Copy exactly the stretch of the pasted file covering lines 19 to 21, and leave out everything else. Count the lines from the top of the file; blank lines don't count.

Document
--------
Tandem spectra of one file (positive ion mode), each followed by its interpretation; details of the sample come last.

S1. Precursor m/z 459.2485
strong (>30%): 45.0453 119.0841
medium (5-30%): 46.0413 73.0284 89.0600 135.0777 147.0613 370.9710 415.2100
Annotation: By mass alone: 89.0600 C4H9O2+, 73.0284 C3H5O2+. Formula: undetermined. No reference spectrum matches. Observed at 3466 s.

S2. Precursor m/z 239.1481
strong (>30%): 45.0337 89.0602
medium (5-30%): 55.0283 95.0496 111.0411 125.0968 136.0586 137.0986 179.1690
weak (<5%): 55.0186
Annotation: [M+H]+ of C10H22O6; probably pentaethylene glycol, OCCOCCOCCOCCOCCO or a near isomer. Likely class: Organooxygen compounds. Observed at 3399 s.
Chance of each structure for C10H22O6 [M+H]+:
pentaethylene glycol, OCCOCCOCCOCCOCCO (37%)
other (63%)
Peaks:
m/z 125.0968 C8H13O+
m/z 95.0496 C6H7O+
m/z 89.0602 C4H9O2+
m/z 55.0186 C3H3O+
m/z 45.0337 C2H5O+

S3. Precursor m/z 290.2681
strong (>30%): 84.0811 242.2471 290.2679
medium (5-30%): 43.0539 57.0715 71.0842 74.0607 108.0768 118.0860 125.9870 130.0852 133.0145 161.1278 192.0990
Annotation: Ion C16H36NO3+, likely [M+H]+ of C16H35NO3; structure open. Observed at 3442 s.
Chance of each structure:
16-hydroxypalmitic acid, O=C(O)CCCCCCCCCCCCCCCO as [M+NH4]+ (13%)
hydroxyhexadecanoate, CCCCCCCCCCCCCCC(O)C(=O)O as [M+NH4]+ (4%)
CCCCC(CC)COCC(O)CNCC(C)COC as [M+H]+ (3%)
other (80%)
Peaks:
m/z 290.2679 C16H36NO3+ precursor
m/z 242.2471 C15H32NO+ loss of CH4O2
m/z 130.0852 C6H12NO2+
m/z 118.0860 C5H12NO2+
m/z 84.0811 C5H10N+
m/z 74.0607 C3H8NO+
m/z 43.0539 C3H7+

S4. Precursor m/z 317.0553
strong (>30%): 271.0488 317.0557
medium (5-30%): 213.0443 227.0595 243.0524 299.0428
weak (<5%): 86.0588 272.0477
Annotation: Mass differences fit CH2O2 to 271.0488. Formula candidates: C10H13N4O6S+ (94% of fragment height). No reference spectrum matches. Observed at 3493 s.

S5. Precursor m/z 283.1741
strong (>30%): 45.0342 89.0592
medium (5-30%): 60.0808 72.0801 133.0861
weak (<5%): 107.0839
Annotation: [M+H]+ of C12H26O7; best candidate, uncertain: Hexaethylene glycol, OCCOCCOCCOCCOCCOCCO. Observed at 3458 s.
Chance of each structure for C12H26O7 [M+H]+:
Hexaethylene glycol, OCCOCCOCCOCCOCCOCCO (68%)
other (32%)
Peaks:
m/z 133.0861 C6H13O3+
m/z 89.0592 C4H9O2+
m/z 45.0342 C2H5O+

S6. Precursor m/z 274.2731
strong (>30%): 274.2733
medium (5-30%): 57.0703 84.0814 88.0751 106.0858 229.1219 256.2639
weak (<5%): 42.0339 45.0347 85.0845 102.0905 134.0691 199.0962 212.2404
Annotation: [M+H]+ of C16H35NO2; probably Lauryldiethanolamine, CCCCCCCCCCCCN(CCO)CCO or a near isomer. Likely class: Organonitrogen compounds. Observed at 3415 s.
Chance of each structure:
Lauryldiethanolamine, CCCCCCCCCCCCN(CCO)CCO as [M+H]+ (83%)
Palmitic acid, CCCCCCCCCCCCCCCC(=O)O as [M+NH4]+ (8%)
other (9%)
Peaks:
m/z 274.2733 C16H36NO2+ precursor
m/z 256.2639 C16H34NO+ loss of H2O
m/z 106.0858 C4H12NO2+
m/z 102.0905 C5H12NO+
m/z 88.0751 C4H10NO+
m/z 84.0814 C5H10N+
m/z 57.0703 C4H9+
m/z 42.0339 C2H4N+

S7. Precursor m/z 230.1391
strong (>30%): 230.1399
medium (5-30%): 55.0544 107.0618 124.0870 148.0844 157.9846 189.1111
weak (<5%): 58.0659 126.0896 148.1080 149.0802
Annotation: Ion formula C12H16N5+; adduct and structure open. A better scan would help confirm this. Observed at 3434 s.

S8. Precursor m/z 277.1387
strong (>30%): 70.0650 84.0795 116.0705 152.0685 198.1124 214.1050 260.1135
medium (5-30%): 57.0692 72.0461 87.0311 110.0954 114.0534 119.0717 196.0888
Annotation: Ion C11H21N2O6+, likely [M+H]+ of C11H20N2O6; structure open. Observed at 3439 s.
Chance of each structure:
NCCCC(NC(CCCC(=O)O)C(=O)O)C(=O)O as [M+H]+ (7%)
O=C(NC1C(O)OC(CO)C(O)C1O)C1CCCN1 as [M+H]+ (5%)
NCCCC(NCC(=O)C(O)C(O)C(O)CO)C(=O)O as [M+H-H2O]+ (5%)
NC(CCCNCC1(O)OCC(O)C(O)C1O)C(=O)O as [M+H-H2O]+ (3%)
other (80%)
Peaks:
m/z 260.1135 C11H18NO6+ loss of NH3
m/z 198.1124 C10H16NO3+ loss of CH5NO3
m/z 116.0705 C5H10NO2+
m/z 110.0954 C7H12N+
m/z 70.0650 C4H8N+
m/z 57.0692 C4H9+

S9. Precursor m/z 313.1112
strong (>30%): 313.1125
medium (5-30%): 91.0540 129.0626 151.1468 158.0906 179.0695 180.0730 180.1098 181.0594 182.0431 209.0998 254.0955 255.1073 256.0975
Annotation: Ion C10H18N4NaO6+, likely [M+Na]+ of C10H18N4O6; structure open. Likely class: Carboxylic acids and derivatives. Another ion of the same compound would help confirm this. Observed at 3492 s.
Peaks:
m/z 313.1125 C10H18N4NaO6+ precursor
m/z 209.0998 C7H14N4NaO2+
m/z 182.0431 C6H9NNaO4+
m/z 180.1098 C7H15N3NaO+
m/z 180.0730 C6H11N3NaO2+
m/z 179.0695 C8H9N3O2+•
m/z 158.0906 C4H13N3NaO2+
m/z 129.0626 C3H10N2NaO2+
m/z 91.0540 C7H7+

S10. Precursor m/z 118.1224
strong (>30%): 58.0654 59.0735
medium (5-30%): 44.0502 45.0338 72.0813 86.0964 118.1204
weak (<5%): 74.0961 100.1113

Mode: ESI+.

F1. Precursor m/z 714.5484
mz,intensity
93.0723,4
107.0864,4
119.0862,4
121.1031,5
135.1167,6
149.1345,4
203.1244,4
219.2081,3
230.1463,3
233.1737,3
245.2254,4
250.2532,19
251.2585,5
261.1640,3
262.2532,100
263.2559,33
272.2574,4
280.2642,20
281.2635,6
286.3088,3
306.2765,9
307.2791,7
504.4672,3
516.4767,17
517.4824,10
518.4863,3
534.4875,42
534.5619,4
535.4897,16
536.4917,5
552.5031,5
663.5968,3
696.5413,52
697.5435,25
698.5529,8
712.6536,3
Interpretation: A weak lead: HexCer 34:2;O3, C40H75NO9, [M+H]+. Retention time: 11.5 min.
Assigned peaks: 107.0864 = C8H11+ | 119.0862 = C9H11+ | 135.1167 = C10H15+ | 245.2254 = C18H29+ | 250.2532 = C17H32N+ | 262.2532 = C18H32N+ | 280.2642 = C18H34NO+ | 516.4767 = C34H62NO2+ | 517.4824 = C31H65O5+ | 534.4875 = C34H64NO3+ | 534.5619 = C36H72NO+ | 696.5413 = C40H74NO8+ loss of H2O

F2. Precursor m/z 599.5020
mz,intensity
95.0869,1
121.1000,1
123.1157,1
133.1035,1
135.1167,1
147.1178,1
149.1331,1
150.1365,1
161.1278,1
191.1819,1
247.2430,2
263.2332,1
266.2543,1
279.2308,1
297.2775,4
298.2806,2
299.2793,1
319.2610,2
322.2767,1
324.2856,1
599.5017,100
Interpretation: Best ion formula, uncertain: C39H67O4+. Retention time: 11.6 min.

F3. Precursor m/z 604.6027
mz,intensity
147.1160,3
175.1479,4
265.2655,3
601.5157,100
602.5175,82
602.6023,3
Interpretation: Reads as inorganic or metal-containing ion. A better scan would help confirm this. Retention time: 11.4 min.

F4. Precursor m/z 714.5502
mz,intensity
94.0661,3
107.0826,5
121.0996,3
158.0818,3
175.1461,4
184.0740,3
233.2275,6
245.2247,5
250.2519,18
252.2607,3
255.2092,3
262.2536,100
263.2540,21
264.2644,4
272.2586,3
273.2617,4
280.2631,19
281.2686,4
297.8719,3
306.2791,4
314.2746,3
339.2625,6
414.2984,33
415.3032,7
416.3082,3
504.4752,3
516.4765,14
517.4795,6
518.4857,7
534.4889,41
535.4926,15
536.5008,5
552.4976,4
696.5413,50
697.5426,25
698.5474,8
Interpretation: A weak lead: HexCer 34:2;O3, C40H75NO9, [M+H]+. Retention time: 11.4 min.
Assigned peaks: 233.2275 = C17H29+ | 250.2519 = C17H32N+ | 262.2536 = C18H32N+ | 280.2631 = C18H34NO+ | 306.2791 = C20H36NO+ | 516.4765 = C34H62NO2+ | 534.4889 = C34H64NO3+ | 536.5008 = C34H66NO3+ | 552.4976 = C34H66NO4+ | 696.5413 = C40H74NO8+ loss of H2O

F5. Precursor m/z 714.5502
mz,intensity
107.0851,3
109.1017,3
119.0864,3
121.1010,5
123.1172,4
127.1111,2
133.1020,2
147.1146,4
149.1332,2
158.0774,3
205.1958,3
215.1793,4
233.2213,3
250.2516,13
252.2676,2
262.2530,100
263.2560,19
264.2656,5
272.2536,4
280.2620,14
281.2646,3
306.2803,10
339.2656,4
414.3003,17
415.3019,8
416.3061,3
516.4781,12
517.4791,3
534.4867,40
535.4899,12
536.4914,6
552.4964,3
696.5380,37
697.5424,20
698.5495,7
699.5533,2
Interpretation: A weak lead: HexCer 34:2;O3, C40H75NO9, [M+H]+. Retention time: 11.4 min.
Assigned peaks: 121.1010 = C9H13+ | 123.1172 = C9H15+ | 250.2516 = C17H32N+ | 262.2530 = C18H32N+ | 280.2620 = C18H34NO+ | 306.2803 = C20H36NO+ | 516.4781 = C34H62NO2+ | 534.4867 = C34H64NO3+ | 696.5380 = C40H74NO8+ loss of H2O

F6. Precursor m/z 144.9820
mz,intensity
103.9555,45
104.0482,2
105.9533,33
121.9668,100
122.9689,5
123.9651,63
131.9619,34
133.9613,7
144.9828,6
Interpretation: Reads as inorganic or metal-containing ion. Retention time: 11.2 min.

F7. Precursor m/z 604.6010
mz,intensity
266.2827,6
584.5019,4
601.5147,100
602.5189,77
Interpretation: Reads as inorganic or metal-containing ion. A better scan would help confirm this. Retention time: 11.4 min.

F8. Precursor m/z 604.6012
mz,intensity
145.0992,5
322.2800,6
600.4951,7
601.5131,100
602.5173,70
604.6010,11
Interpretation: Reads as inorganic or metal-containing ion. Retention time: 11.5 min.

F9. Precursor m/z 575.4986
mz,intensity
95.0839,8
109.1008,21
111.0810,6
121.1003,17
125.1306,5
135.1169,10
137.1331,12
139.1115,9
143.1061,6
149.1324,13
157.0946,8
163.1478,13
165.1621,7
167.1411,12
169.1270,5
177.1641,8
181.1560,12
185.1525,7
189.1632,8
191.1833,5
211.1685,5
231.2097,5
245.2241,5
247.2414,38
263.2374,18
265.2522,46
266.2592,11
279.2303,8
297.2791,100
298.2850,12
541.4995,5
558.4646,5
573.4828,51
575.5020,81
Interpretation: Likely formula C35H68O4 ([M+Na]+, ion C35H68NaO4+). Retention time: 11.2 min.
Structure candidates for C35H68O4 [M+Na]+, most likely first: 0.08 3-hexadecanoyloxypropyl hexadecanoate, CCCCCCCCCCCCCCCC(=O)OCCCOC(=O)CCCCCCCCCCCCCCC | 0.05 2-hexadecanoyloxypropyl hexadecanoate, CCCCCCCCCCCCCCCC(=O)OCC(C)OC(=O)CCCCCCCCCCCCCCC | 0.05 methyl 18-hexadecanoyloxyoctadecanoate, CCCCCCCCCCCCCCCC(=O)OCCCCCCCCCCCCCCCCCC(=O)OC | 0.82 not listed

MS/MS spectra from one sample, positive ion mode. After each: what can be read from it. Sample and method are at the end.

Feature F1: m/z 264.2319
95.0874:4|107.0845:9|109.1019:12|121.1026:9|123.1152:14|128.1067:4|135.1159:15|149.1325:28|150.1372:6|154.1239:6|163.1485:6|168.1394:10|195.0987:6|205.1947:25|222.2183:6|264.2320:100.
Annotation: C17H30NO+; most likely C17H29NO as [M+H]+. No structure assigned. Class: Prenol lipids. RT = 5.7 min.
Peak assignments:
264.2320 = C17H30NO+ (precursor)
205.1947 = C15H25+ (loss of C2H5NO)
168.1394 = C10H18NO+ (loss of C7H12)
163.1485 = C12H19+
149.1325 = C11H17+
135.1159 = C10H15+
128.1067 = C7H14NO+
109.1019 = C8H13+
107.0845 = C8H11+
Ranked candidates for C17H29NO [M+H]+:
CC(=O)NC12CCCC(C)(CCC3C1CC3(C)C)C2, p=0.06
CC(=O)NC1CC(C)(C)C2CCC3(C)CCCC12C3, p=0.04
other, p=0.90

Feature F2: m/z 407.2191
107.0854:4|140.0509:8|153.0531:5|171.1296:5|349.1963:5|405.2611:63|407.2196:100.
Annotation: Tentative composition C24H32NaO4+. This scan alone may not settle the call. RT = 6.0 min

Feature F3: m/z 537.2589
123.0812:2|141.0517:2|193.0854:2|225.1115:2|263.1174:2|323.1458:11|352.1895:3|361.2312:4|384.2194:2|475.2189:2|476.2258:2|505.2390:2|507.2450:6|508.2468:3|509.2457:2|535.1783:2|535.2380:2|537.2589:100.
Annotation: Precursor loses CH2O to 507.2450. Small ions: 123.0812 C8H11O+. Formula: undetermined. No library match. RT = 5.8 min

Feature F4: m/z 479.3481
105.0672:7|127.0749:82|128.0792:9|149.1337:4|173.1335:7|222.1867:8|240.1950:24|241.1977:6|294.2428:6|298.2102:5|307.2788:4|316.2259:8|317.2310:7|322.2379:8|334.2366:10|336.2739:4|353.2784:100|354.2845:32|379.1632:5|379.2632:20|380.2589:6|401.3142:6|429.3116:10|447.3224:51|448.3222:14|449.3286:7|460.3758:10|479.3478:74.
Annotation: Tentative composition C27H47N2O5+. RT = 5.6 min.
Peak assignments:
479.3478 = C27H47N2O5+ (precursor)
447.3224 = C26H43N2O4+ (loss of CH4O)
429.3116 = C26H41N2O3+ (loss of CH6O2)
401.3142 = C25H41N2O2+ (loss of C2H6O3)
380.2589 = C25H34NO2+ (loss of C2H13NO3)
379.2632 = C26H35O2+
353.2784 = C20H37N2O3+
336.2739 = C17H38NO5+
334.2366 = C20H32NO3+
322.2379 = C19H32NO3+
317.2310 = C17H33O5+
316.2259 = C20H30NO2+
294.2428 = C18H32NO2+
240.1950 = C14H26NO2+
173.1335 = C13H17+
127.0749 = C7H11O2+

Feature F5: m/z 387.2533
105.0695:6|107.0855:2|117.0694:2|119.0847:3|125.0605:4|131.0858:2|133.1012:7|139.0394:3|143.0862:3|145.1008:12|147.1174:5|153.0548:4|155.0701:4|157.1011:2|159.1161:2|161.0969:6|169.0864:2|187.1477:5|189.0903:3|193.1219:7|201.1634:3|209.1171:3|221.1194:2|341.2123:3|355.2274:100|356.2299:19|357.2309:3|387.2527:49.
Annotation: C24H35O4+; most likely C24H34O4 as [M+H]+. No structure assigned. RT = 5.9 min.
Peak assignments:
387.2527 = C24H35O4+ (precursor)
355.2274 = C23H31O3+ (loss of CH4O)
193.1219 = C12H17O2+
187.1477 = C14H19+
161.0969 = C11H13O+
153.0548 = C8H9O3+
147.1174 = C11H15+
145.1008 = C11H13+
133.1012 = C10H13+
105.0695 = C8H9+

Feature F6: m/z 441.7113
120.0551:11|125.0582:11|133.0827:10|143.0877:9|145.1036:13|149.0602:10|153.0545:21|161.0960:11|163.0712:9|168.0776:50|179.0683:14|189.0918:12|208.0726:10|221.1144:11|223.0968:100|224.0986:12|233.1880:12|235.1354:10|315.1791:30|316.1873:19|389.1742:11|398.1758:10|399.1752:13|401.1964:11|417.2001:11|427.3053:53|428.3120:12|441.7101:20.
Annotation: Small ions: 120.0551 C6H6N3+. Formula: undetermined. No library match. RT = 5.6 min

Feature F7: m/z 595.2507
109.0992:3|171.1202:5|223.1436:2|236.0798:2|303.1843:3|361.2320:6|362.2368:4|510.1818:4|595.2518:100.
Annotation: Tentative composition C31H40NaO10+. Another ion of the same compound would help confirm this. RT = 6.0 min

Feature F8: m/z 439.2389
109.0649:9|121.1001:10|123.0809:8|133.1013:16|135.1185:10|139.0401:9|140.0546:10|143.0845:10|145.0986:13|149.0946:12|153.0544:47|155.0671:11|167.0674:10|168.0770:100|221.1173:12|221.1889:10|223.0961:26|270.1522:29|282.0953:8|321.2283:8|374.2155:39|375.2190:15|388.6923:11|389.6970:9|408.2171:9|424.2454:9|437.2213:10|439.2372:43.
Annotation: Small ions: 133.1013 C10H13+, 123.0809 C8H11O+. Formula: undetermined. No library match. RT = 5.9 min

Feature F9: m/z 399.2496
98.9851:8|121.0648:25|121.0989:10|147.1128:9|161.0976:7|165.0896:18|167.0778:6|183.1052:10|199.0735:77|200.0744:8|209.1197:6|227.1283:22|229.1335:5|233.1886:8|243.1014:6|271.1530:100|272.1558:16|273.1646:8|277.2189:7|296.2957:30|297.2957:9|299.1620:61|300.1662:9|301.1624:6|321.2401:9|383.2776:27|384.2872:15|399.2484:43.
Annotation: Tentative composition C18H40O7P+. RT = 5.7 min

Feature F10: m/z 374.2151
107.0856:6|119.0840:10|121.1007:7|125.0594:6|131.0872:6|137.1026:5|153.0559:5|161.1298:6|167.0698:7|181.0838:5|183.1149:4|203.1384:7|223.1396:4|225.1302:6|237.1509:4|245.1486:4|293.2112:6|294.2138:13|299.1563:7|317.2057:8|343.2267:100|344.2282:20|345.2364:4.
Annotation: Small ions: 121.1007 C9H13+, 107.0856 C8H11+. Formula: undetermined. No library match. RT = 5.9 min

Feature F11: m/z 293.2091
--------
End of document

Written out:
m/z 45.0337 C2H5O+

S3. Precursor m/z 290.2681
strong (>30%): 84.0811 242.2471 290.2679